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The difference furniture can make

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In a competitive rental market, every landlord will want to do the best they can to ensure an attractive rental rate. A key issue to consider is whether it’s worth furnishing a property – or not. It’s no small decision of course, furnishing a property requires a major commitment, and a lot of cost – so it is really worth doing it? We weigh out the pros and cons to help you decide what the best way forward for you is.

Why furnish – the pros

Presenting a fully furnished property immediately creates an attractive first impression – one that tenants can imagine moving into straight away. For many tenants, a furnished property is a cost-effective solution, as they don’t need to invest in providing their own furniture themselves – in fact, most tenants will look for a furnished property as a priority when selecting a place to live. As a result, furnished properties are often let a lot sooner than unfurnished properties, saving both the landlord, and the tenant, a lot of time and hassle.

Furnishing can be a costly endeavour – but with careful thought and planning, this can be a worthwhile investment. After a tenant leaves, the furniture still belongs to you, and you can use it yourself – or choose to pass it on to future tenants. To ensure longevity, it’s worth investing in high quality staple furnishings, that are both attractive and practical. Key items include those that will receive the most amount of wear and usage, such as a good quality chest of drawers, bedding, and living room furniture. Rather than going for trend-led designs, classic styles that can easily be adapted to individual tenant’s tastes are a better choice.

What are the cons?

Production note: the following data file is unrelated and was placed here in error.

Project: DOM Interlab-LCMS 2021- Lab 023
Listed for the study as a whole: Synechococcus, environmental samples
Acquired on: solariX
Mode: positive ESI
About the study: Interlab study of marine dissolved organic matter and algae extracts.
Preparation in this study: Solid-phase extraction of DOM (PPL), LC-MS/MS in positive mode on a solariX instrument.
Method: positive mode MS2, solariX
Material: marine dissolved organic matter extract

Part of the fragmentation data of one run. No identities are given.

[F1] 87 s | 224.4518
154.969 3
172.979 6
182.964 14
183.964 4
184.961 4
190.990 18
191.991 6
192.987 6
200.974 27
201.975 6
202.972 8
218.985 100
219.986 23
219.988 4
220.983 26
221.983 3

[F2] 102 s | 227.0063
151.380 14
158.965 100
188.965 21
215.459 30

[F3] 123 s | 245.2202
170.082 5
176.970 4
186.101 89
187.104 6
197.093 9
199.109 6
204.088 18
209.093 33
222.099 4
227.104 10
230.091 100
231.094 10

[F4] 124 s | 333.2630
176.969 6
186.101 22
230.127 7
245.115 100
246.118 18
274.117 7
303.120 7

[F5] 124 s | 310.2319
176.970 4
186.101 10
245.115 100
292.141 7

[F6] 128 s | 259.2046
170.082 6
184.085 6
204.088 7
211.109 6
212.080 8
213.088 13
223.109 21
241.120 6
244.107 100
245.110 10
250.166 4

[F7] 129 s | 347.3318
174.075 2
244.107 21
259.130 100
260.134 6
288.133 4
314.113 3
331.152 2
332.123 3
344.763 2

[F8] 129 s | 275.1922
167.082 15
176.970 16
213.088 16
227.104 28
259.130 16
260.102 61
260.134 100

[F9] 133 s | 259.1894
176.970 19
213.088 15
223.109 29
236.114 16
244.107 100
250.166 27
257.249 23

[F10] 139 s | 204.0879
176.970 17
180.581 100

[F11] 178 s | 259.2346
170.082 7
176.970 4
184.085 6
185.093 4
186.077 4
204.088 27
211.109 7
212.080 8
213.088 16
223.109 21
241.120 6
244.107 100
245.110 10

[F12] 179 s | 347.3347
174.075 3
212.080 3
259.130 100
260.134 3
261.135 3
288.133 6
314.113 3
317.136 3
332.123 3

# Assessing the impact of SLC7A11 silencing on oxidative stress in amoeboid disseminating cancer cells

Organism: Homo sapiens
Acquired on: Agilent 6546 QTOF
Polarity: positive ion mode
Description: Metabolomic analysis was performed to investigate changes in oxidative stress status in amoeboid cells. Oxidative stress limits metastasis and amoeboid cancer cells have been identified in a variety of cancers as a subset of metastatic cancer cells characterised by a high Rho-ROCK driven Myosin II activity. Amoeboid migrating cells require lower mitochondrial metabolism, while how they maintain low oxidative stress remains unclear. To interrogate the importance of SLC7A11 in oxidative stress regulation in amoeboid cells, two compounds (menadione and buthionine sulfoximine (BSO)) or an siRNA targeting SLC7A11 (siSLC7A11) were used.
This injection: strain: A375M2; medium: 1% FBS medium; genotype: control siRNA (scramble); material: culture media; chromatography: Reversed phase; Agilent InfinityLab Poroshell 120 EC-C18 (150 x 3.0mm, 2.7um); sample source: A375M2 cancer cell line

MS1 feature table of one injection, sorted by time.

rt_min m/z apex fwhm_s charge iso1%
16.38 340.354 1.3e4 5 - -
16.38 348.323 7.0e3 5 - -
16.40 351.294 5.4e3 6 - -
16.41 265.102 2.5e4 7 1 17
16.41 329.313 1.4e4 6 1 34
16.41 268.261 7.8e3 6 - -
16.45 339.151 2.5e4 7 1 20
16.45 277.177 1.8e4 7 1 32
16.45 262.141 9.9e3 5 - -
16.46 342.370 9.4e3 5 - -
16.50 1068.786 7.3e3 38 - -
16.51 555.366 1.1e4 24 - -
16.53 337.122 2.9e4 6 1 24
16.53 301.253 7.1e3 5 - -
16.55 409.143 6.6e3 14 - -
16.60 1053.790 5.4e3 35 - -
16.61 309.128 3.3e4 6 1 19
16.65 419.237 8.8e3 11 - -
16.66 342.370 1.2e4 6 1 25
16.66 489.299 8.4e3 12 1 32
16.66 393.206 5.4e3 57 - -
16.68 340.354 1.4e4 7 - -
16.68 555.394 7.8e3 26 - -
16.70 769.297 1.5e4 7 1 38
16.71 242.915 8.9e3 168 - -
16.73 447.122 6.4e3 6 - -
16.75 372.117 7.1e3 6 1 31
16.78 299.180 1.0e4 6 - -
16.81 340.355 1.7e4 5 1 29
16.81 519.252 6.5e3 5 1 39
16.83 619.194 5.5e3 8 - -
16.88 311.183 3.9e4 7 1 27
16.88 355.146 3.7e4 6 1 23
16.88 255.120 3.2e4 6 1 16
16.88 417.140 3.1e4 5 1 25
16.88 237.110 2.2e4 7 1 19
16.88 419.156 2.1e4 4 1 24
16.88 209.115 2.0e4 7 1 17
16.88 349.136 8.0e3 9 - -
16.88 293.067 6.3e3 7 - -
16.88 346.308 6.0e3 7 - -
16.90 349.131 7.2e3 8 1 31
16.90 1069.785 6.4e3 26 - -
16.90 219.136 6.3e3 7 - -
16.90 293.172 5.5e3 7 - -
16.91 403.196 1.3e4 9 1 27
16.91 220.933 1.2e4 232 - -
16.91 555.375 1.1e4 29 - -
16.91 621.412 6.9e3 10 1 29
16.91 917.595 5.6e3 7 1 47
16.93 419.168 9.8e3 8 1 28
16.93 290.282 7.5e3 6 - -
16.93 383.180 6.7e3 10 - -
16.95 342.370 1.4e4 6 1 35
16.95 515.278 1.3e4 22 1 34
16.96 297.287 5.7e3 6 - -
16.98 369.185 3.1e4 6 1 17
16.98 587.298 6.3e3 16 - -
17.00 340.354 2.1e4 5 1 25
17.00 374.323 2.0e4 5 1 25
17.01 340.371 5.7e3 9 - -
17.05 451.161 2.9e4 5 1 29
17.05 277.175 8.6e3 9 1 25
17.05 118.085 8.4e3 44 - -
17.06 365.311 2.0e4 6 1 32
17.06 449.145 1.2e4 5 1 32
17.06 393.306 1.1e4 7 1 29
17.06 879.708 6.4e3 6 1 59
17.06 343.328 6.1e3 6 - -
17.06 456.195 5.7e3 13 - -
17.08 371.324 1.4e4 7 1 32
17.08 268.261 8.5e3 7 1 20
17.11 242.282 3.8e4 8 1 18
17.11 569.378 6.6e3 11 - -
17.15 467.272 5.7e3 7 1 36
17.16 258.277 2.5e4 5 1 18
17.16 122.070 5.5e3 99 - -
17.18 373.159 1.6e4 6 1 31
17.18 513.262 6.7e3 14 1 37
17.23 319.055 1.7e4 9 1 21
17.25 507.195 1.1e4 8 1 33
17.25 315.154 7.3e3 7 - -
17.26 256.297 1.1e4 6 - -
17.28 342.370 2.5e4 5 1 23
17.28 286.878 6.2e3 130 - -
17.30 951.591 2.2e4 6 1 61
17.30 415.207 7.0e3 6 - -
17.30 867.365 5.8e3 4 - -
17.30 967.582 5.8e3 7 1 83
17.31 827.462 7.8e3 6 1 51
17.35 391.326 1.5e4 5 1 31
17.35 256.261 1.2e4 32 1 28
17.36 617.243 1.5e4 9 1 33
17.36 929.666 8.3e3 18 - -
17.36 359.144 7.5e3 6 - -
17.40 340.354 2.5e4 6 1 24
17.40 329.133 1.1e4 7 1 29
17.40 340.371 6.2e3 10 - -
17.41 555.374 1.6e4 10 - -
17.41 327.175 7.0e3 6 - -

While furnishing a property creates an attractive first impression, for some tenants and landlords, choosing to keep a property unfurnished is a better option. The advantage of this is that it can attract tenants who wish to stay on a longer term – for tenants who invest in their own furniture, they may prefer to avoid the costly and complicated process of having to move again.

Letting tenants choose their own furniture also removes the hassle of checking for wear and tear, by leaving the responsibility to tenants themselves. By allowing tenants to pick and choose their own surroundings according to their own tastes, they’re also likely to be less problematic, as they’ll be happier with their home.

Is there a middle way?

The middle option is to leave it ‘part-furnished’. This gives both you and your tenants the flexibility to invest in key basics which they might not want to source themselves – such as beds, wardrobes and heavy kitchen units. This allows your tenant the choice to select other items which they can choose according to their own tastes and styles, giving them a feeling of involvement in their own home – without being forced to invest extensively in furnishing the property themselves.

However you choose to furnish your property, it’s important to protect both you and your tenant. Ensure that all furnishing and appliances meet up to date safety standards – while this is not a legal requirement, it does help to prevent any issues arising in future. It’s also worth investing in insurance for any furniture you buy – again, while it’s not an official requirement, it certainly gives you some practical protection for your property.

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